• Best of luck with your classroom blog – if you want you can add it to our list of class blogs.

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  17. My advice is to get the reader incorporated in your blog. Asking them questions.. or having them do something seems to get them more interested.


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  20. I just joined the blog couple weeks ago!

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  27. Sue,
    As an intern at a non-profit in charge of blogging I thank you so much for this post. I’m sure its helped a lot of people already, and has encouraged me to start commenting on other blogs.


  28. I think thanks for the tips :)

  29. I’ve been looking for tips like these for a while! Many thanks!

  30. Pingback: Five Tips for Writing Better Blog Posts | Teaching in the 21st Century

  31. I really like this post Sue, and have found it very useful in developing my own personal blog…something that I am invariably new to and hopefully will improve upon as time goes on.

    I am definitely thinking of incorporating blogging into my classroom practice as a way for students to continue to develop their writing and recieve feedback on their thoughts and I will definitely use these tips to help them get started.

    Would you perhaps have any suggestions as to what you might encourage students to write in their own personal blogs, or would you encourage them to write whatever they feel like? I am hoping that they will get feedback…even if it is from each other as I think that some of them may become discouraged if they do not get responses to their posts. Any thoughts from you or anyone who reads this reply are appreciated.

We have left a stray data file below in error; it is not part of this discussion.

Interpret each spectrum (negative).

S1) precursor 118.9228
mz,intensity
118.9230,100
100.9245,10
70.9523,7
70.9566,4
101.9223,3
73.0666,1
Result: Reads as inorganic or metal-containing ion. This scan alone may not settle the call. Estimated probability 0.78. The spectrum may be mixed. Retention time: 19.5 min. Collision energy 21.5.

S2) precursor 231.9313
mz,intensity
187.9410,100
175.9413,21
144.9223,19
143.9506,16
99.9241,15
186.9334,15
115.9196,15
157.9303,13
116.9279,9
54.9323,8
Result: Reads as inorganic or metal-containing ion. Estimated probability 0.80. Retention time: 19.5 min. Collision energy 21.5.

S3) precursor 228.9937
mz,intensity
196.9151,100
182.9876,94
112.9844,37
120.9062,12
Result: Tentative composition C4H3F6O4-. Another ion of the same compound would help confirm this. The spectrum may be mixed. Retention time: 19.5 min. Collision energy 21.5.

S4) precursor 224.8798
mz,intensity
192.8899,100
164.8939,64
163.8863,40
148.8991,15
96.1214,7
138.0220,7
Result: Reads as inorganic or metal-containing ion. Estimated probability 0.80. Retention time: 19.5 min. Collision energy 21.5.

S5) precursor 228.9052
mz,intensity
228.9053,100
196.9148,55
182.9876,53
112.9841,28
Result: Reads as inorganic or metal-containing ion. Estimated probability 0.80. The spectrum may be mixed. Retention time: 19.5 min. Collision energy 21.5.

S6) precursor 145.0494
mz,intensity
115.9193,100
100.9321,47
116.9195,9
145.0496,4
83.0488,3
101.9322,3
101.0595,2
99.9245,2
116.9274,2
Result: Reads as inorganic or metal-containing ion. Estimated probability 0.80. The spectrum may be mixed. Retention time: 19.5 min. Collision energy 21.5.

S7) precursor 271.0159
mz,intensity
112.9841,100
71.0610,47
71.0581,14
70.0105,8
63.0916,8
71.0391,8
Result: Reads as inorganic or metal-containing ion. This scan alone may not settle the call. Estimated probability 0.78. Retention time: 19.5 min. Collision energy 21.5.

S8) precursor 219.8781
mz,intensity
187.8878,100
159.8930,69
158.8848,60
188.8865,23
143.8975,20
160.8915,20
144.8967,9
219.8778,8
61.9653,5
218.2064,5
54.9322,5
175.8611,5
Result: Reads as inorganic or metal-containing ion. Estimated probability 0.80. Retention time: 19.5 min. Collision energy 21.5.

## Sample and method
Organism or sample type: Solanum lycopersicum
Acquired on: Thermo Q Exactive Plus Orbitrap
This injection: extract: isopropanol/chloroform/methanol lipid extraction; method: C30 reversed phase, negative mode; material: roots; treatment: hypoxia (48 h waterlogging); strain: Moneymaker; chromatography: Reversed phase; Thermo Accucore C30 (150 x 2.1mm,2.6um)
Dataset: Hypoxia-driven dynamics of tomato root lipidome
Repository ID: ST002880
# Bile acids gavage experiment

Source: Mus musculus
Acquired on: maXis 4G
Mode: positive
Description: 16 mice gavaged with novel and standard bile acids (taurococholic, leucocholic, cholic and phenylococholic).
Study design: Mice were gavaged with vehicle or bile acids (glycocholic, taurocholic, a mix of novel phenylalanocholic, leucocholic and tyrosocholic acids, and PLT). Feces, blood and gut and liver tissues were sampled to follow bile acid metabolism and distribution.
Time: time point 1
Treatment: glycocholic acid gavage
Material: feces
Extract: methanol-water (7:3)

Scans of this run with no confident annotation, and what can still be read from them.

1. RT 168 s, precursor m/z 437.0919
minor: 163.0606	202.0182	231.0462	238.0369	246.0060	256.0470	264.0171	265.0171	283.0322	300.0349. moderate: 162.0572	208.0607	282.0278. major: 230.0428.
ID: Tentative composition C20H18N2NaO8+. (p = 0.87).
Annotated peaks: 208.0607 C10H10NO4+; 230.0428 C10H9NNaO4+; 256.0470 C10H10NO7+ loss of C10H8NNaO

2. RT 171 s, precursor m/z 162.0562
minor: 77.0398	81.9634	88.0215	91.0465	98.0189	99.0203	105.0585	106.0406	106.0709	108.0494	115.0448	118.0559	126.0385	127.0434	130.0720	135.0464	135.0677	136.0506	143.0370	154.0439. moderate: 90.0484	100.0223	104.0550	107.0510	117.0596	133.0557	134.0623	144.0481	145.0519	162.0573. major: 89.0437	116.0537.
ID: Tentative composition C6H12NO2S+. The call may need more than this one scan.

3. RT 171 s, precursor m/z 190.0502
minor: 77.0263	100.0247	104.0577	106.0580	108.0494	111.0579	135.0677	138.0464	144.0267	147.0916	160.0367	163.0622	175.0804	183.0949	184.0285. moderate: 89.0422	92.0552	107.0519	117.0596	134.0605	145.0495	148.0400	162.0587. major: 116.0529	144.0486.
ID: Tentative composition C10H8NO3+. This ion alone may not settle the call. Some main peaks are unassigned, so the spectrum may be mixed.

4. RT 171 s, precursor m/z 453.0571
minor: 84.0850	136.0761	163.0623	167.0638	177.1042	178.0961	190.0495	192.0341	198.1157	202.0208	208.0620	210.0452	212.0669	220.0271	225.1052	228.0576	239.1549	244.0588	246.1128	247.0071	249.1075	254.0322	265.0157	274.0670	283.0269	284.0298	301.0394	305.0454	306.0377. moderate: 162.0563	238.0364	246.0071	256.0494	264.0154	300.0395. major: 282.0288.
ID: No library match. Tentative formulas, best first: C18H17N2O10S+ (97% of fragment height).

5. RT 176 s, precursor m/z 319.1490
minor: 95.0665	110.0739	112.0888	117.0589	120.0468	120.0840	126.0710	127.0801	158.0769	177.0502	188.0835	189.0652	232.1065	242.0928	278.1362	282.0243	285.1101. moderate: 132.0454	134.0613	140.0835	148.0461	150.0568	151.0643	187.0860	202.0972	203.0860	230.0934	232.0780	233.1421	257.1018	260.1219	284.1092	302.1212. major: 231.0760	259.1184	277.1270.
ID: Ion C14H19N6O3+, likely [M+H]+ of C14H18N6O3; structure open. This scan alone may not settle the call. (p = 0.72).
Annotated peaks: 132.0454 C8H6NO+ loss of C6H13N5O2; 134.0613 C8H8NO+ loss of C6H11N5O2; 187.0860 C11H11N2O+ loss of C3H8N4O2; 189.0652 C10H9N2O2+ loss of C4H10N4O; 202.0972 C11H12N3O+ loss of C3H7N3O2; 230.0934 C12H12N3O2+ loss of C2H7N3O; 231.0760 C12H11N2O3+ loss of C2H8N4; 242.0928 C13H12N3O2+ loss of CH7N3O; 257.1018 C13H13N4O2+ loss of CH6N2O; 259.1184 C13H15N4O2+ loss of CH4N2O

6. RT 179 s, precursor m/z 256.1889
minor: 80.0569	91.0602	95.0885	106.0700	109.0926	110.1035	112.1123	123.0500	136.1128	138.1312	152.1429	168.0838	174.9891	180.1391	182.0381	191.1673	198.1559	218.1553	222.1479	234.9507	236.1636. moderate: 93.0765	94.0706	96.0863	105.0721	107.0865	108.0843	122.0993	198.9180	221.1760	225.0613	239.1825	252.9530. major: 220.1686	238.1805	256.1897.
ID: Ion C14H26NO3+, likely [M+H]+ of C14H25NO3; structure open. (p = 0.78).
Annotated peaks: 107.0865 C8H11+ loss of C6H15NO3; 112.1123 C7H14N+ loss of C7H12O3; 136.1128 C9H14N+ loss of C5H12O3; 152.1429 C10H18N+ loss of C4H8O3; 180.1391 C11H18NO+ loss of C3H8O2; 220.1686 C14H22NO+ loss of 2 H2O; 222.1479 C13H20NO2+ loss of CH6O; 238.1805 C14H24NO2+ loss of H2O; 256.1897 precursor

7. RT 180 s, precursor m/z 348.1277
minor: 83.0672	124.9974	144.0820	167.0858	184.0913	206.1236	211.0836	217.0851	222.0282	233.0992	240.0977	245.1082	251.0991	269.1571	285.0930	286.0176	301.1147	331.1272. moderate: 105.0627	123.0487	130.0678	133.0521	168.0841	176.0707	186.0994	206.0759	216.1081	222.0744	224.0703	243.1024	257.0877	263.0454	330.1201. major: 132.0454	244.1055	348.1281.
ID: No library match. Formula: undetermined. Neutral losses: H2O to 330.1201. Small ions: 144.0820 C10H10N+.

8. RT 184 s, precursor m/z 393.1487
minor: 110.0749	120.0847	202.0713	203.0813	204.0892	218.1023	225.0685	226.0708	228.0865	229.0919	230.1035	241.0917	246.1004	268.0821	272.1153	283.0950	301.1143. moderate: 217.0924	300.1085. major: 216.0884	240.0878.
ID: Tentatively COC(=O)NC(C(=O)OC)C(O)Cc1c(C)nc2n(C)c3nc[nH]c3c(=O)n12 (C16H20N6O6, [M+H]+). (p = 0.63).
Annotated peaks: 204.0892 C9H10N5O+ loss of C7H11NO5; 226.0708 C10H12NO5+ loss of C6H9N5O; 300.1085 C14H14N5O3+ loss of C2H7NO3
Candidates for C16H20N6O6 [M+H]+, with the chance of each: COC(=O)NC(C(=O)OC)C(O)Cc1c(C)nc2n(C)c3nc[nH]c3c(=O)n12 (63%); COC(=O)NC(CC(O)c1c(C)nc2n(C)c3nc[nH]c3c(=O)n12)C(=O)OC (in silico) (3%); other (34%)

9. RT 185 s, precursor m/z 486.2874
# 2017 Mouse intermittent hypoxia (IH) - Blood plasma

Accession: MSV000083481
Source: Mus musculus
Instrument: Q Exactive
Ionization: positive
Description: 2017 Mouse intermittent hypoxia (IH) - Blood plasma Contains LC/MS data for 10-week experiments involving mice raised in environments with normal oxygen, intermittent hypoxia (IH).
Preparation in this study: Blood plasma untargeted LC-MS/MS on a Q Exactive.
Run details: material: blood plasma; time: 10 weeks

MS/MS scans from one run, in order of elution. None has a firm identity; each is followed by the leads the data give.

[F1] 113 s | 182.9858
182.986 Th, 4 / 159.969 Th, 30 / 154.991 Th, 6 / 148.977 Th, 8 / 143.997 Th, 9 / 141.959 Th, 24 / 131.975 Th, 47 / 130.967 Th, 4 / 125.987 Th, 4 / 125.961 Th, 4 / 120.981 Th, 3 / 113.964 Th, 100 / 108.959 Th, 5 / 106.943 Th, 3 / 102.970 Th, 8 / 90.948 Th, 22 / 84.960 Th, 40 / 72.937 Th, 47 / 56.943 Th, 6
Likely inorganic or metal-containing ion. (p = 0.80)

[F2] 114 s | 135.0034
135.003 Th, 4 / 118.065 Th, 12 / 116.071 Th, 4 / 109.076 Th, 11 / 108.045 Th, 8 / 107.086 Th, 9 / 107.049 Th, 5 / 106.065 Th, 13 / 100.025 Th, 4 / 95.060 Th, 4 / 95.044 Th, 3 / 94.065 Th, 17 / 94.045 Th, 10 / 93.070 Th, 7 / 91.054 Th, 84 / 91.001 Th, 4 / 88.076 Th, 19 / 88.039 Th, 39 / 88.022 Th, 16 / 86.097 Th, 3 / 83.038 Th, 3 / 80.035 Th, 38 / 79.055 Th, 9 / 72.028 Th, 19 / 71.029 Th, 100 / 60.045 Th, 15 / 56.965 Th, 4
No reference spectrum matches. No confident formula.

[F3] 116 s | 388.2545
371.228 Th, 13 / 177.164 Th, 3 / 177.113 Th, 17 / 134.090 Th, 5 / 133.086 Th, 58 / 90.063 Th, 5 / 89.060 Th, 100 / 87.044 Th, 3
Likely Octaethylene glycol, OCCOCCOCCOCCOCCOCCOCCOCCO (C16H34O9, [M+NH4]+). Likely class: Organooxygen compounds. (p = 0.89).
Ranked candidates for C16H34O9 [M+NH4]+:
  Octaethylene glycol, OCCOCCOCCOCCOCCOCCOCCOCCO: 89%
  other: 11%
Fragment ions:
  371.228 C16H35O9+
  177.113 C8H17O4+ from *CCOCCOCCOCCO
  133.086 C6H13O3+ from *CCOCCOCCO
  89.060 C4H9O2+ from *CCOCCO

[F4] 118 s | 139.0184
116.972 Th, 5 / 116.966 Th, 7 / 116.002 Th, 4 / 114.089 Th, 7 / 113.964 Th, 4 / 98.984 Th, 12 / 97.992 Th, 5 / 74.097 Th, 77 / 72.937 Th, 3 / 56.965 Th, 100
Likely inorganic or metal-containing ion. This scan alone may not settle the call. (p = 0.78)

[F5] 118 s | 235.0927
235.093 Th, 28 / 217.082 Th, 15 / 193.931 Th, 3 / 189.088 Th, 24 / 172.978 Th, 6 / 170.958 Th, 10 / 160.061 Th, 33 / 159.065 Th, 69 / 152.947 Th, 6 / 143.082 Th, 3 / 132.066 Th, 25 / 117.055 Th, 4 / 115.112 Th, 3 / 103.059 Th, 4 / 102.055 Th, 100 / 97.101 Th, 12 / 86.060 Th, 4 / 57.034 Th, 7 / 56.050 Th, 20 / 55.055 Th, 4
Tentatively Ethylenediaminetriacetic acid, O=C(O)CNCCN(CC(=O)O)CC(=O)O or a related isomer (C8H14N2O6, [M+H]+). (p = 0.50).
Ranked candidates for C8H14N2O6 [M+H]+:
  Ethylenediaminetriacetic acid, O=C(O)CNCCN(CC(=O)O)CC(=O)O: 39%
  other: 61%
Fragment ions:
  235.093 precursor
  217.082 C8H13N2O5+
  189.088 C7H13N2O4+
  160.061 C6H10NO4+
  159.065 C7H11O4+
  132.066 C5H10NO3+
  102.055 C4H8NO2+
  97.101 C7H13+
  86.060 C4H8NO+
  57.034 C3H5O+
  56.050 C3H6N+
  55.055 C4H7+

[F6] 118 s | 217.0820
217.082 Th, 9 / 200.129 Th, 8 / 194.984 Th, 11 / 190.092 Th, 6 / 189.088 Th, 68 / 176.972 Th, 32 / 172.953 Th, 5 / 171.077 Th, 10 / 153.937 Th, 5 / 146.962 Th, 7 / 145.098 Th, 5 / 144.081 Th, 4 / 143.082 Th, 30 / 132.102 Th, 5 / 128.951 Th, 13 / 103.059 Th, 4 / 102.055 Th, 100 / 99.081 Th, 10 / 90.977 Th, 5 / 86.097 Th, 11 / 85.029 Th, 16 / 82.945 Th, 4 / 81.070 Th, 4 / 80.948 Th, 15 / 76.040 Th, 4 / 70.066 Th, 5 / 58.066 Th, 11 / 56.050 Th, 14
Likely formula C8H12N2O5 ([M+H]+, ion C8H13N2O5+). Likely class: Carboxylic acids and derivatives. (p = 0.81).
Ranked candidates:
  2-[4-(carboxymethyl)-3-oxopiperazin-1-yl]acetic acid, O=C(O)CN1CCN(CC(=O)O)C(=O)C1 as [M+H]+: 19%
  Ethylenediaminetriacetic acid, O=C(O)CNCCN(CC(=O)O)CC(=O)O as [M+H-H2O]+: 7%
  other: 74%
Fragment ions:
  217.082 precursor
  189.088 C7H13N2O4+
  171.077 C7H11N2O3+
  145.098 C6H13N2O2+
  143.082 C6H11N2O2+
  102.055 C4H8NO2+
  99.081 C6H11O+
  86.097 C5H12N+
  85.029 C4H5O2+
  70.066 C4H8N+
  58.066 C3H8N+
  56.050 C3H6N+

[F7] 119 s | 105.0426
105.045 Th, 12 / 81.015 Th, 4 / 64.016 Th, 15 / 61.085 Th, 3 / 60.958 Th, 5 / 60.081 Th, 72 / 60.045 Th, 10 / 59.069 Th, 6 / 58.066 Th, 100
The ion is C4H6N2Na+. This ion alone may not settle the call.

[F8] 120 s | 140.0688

• @geordieexile, the best advice I’ve read on what students should blog about was written by a student.

      I strongly recommend you read Lauren’s post and tell others to take the time to read it. Excellent advice on student blogging from a student who has been inspired by how their teacher encourages them to blog.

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  38. I have read and will follow the blog rules.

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  40. What is the most challenging part of your job as a teacher?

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  42. This has been useful to me, but, I really have to say this; you need to include something about proper grammar and punctuation. At the same time, however, you need to check yours. I see a grammatical mistake. Do you?

    • @greenmile96, proper grammar and punctuation is an interesting topic with blogging.

      Blogging is more conversational than traditional writing and it’s often common to see bloggers break every rule to make a blog post more conversation and read better.

      A grammatical mistake — I’m surprised you didn’t find more 8-)

      I suggest you read the last two comments on my personal blog here – http://suewaters.com/2009/09/18/heres-my-blogging-story-whats-yours/

  43. Sue, this is really great advice. I enjoyed the tips, and will make sure to have my blog follow these guidelines. Thanks!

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  46. You don’t need to be a professional writer in order to create a blog post. All you need to do is just follow good steps in order to create a good write ups. :)

  47. I am a progressive, political blogger who uses Edublogs through my school (I’m a thirteen-year-old), and I find that for opinion blogs like mine, a important thing is to sound emotional. I am more interested when I listen to someone angrily tirading a issue that they disagree with than someone just giving a bland summary with no emotion. I try to write how my emotions take me.

  48. I agree with the tip about breaking the post up into paragraphs, I see so many blog posts that are just one long dribble of a post , it makes me leave the blog.

  49. Pingback: Great Tutorial for Beginners on Edublogging (via @suewaters)